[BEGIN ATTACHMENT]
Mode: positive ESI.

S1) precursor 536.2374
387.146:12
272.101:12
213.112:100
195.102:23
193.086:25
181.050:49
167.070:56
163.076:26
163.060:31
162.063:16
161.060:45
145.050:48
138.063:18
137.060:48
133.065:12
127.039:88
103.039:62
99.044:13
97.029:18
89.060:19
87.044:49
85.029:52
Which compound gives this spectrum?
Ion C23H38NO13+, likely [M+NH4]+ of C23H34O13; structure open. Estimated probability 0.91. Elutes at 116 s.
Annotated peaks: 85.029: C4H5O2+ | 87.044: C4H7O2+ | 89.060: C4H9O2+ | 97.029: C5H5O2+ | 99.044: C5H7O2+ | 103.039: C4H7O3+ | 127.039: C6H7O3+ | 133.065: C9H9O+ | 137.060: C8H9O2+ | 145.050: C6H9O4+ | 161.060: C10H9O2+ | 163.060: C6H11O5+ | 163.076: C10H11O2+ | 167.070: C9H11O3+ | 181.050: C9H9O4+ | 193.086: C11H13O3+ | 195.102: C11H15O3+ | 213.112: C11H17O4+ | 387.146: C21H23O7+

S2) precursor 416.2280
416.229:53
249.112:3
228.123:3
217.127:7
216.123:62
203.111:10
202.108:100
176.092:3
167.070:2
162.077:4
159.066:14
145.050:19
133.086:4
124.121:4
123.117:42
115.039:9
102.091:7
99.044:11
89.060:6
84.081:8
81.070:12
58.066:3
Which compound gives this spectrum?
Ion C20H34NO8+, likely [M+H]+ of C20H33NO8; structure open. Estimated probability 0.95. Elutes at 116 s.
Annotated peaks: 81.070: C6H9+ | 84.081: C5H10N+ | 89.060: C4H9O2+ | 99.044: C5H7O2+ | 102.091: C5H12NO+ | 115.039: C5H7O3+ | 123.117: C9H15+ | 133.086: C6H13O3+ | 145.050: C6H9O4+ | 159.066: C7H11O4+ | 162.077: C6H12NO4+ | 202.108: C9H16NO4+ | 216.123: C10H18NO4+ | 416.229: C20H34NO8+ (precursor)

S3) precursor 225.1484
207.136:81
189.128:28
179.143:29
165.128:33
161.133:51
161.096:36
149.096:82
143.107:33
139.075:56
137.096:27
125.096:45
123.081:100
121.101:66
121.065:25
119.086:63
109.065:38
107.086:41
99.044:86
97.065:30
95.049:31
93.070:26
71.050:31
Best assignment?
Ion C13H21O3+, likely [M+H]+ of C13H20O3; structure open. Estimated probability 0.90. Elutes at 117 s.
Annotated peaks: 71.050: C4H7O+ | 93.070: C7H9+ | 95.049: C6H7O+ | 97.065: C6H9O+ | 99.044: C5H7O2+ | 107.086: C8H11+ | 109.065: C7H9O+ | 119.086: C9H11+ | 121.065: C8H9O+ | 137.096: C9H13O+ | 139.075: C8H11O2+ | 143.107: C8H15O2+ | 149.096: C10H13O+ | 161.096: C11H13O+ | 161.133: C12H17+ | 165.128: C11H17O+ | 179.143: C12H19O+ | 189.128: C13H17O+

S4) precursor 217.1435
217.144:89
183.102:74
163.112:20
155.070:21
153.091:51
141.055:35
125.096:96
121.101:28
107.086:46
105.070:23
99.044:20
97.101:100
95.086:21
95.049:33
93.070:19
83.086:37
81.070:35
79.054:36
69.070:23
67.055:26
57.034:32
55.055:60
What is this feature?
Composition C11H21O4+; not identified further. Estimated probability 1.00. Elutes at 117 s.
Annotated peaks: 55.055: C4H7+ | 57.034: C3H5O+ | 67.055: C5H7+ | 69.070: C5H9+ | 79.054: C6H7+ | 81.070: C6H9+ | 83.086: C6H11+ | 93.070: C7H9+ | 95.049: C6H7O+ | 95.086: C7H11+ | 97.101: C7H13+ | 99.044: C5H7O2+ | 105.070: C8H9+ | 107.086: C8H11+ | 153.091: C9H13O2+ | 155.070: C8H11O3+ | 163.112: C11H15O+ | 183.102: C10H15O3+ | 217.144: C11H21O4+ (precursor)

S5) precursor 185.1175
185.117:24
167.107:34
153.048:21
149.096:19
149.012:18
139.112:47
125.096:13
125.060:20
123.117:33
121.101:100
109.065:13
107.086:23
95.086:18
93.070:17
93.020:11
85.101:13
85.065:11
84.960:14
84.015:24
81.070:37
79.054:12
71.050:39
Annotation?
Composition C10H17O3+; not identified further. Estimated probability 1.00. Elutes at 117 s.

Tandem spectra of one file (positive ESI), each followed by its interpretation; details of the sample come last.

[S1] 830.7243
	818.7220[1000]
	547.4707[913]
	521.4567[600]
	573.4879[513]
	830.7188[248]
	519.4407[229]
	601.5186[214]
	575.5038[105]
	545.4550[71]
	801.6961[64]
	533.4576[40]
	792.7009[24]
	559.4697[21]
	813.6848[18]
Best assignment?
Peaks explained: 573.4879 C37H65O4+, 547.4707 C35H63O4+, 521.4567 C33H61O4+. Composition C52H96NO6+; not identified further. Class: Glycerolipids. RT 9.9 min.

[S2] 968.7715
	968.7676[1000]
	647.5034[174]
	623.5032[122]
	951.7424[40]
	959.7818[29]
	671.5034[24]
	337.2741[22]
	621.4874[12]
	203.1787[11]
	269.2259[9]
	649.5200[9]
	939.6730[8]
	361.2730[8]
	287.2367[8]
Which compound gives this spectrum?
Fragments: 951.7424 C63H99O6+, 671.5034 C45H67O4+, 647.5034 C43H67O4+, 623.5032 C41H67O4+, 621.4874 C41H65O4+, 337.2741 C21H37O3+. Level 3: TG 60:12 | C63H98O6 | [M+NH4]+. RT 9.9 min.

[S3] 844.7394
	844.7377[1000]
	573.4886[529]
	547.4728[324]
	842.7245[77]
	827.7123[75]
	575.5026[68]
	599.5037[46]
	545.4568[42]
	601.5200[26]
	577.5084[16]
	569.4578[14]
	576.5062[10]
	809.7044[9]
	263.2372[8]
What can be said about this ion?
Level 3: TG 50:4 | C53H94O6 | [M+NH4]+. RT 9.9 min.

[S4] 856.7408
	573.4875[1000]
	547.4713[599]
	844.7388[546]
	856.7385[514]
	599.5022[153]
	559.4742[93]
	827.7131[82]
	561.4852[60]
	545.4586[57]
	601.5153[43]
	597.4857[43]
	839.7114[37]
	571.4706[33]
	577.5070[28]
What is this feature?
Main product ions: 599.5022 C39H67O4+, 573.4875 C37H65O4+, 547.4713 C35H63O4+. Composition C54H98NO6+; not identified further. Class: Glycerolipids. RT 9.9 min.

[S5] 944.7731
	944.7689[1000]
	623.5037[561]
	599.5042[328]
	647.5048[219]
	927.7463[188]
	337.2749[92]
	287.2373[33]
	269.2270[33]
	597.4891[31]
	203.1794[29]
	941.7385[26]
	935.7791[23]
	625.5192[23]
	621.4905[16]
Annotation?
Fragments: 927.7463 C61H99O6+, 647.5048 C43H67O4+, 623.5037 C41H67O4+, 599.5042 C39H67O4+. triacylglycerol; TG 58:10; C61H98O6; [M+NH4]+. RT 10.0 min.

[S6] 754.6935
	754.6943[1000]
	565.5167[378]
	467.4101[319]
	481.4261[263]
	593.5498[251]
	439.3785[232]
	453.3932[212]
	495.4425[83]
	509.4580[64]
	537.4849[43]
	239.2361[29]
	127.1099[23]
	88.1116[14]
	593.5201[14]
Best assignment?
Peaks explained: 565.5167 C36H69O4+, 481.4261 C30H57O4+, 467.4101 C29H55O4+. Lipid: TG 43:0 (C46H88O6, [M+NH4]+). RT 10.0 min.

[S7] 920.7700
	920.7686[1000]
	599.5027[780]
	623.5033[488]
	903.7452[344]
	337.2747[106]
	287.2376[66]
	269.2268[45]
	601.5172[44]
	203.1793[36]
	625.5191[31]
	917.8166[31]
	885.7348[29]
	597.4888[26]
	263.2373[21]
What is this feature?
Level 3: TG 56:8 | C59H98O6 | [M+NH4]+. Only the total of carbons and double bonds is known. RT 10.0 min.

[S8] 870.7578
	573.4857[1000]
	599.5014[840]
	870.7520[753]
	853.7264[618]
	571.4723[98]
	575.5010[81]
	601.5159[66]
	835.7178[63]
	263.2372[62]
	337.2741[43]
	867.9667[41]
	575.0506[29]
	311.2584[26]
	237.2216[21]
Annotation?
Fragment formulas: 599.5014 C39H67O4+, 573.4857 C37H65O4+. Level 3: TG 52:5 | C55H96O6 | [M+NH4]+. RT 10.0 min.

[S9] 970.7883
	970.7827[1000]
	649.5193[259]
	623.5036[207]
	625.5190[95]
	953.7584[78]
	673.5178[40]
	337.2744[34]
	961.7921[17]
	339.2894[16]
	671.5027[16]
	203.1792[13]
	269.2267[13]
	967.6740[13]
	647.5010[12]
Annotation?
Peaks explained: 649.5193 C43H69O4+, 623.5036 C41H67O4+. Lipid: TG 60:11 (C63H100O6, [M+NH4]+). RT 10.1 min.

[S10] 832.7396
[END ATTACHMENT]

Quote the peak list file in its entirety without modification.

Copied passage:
Mode: positive ESI.

S1) precursor 536.2374
387.146:12
272.101:12
213.112:100
195.102:23
193.086:25
181.050:49
167.070:56
163.076:26
163.060:31
162.063:16
161.060:45
145.050:48
138.063:18
137.060:48
133.065:12
127.039:88
103.039:62
99.044:13
97.029:18
89.060:19
87.044:49
85.029:52
Which compound gives this spectrum?
Ion C23H38NO13+, likely [M+NH4]+ of C23H34O13; structure open. Estimated probability 0.91. Elutes at 116 s.
Annotated peaks: 85.029: C4H5O2+ | 87.044: C4H7O2+ | 89.060: C4H9O2+ | 97.029: C5H5O2+ | 99.044: C5H7O2+ | 103.039: C4H7O3+ | 127.039: C6H7O3+ | 133.065: C9H9O+ | 137.060: C8H9O2+ | 145.050: C6H9O4+ | 161.060: C10H9O2+ | 163.060: C6H11O5+ | 163.076: C10H11O2+ | 167.070: C9H11O3+ | 181.050: C9H9O4+ | 193.086: C11H13O3+ | 195.102: C11H15O3+ | 213.112: C11H17O4+ | 387.146: C21H23O7+

S2) precursor 416.2280
416.229:53
249.112:3
228.123:3
217.127:7
216.123:62
203.111:10
202.108:100
176.092:3
167.070:2
162.077:4
159.066:14
145.050:19
133.086:4
124.121:4
123.117:42
115.039:9
102.091:7
99.044:11
89.060:6
84.081:8
81.070:12
58.066:3
Which compound gives this spectrum?
Ion C20H34NO8+, likely [M+H]+ of C20H33NO8; structure open. Estimated probability 0.95. Elutes at 116 s.
Annotated peaks: 81.070: C6H9+ | 84.081: C5H10N+ | 89.060: C4H9O2+ | 99.044: C5H7O2+ | 102.091: C5H12NO+ | 115.039: C5H7O3+ | 123.117: C9H15+ | 133.086: C6H13O3+ | 145.050: C6H9O4+ | 159.066: C7H11O4+ | 162.077: C6H12NO4+ | 202.108: C9H16NO4+ | 216.123: C10H18NO4+ | 416.229: C20H34NO8+ (precursor)

S3) precursor 225.1484
207.136:81
189.128:28
179.143:29
165.128:33
161.133:51
161.096:36
149.096:82
143.107:33
139.075:56
137.096:27
125.096:45
123.081:100
121.101:66
121.065:25
119.086:63
109.065:38
107.086:41
99.044:86
97.065:30
95.049:31
93.070:26
71.050:31
Best assignment?
Ion C13H21O3+, likely [M+H]+ of C13H20O3; structure open. Estimated probability 0.90. Elutes at 117 s.
Annotated peaks: 71.050: C4H7O+ | 93.070: C7H9+ | 95.049: C6H7O+ | 97.065: C6H9O+ | 99.044: C5H7O2+ | 107.086: C8H11+ | 109.065: C7H9O+ | 119.086: C9H11+ | 121.065: C8H9O+ | 137.096: C9H13O+ | 139.075: C8H11O2+ | 143.107: C8H15O2+ | 149.096: C10H13O+ | 161.096: C11H13O+ | 161.133: C12H17+ | 165.128: C11H17O+ | 179.143: C12H19O+ | 189.128: C13H17O+

S4) precursor 217.1435
217.144:89
183.102:74
163.112:20
155.070:21
153.091:51
141.055:35
125.096:96
121.101:28
107.086:46
105.070:23
99.044:20
97.101:100
95.086:21
95.049:33
93.070:19
83.086:37
81.070:35
79.054:36
69.070:23
67.055:26
57.034:32
55.055:60
What is this feature?
Composition C11H21O4+; not identified further. Estimated probability 1.00. Elutes at 117 s.
Annotated peaks: 55.055: C4H7+ | 57.034: C3H5O+ | 67.055: C5H7+ | 69.070: C5H9+ | 79.054: C6H7+ | 81.070: C6H9+ | 83.086: C6H11+ | 93.070: C7H9+ | 95.049: C6H7O+ | 95.086: C7H11+ | 97.101: C7H13+ | 99.044: C5H7O2+ | 105.070: C8H9+ | 107.086: C8H11+ | 153.091: C9H13O2+ | 155.070: C8H11O3+ | 163.112: C11H15O+ | 183.102: C10H15O3+ | 217.144: C11H21O4+ (precursor)

S5) precursor 185.1175
185.117:24
167.107:34
153.048:21
149.096:19
149.012:18
139.112:47
125.096:13
125.060:20
123.117:33
121.101:100
109.065:13
107.086:23
95.086:18
93.070:17
93.020:11
85.101:13
85.065:11
84.960:14
84.015:24
81.070:37
79.054:12
71.050:39
Annotation?
Composition C10H17O3+; not identified further. Estimated probability 1.00. Elutes at 117 s.

Tandem spectra of one file (positive ESI), each followed by its interpretation; details of the sample come last.

[S1] 830.7243
	818.7220[1000]
	547.4707[913]
	521.4567[600]
	573.4879[513]
	830.7188[248]
	519.4407[229]
	601.5186[214]
	575.5038[105]
	545.4550[71]
	801.6961[64]
	533.4576[40]
	792.7009[24]
	559.4697[21]
	813.6848[18]
Best assignment?
Peaks explained: 573.4879 C37H65O4+, 547.4707 C35H63O4+, 521.4567 C33H61O4+. Composition C52H96NO6+; not identified further. Class: Glycerolipids. RT 9.9 min.

[S2] 968.7715
	968.7676[1000]
	647.5034[174]
	623.5032[122]
	951.7424[40]
	959.7818[29]
	671.5034[24]
	337.2741[22]
	621.4874[12]
	203.1787[11]
	269.2259[9]
	649.5200[9]
	939.6730[8]
	361.2730[8]
	287.2367[8]
Which compound gives this spectrum?
Fragments: 951.7424 C63H99O6+, 671.5034 C45H67O4+, 647.5034 C43H67O4+, 623.5032 C41H67O4+, 621.4874 C41H65O4+, 337.2741 C21H37O3+. Level 3: TG 60:12 | C63H98O6 | [M+NH4]+. RT 9.9 min.

[S3] 844.7394
	844.7377[1000]
	573.4886[529]
	547.4728[324]
	842.7245[77]
	827.7123[75]
	575.5026[68]
	599.5037[46]
	545.4568[42]
	601.5200[26]
	577.5084[16]
	569.4578[14]
	576.5062[10]
	809.7044[9]
	263.2372[8]
What can be said about this ion?
Level 3: TG 50:4 | C53H94O6 | [M+NH4]+. RT 9.9 min.

[S4] 856.7408
	573.4875[1000]
	547.4713[599]
	844.7388[546]
	856.7385[514]
	599.5022[153]
	559.4742[93]
	827.7131[82]
	561.4852[60]
	545.4586[57]
	601.5153[43]
	597.4857[43]
	839.7114[37]
	571.4706[33]
	577.5070[28]
What is this feature?
Main product ions: 599.5022 C39H67O4+, 573.4875 C37H65O4+, 547.4713 C35H63O4+. Composition C54H98NO6+; not identified further. Class: Glycerolipids. RT 9.9 min.

[S5] 944.7731
	944.7689[1000]
	623.5037[561]
	599.5042[328]
	647.5048[219]
	927.7463[188]
	337.2749[92]
	287.2373[33]
	269.2270[33]
	597.4891[31]
	203.1794[29]
	941.7385[26]
	935.7791[23]
	625.5192[23]
	621.4905[16]
Annotation?
Fragments: 927.7463 C61H99O6+, 647.5048 C43H67O4+, 623.5037 C41H67O4+, 599.5042 C39H67O4+. triacylglycerol; TG 58:10; C61H98O6; [M+NH4]+. RT 10.0 min.

[S6] 754.6935
	754.6943[1000]
	565.5167[378]
	467.4101[319]
	481.4261[263]
	593.5498[251]
	439.3785[232]
	453.3932[212]
	495.4425[83]
	509.4580[64]
	537.4849[43]
	239.2361[29]
	127.1099[23]
	88.1116[14]
	593.5201[14]
Best assignment?
Peaks explained: 565.5167 C36H69O4+, 481.4261 C30H57O4+, 467.4101 C29H55O4+. Lipid: TG 43:0 (C46H88O6, [M+NH4]+). RT 10.0 min.

[S7] 920.7700
	920.7686[1000]
	599.5027[780]
	623.5033[488]
	903.7452[344]
	337.2747[106]
	287.2376[66]
	269.2268[45]
	601.5172[44]
	203.1793[36]
	625.5191[31]
	917.8166[31]
	885.7348[29]
	597.4888[26]
	263.2373[21]
What is this feature?
Level 3: TG 56:8 | C59H98O6 | [M+NH4]+. Only the total of carbons and double bonds is known. RT 10.0 min.

[S8] 870.7578
	573.4857[1000]
	599.5014[840]
	870.7520[753]
	853.7264[618]
	571.4723[98]
	575.5010[81]
	601.5159[66]
	835.7178[63]
	263.2372[62]
	337.2741[43]
	867.9667[41]
	575.0506[29]
	311.2584[26]
	237.2216[21]
Annotation?
Fragment formulas: 599.5014 C39H67O4+, 573.4857 C37H65O4+. Level 3: TG 52:5 | C55H96O6 | [M+NH4]+. RT 10.0 min.

[S9] 970.7883
	970.7827[1000]
	649.5193[259]
	623.5036[207]
	625.5190[95]
	953.7584[78]
	673.5178[40]
	337.2744[34]
	961.7921[17]
	339.2894[16]
	671.5027[16]
	203.1792[13]
	269.2267[13]
	967.6740[13]
	647.5010[12]
Annotation?
Peaks explained: 649.5193 C43H69O4+, 623.5036 C41H67O4+. Lipid: TG 60:11 (C63H100O6, [M+NH4]+). RT 10.1 min.

[S10] 832.7396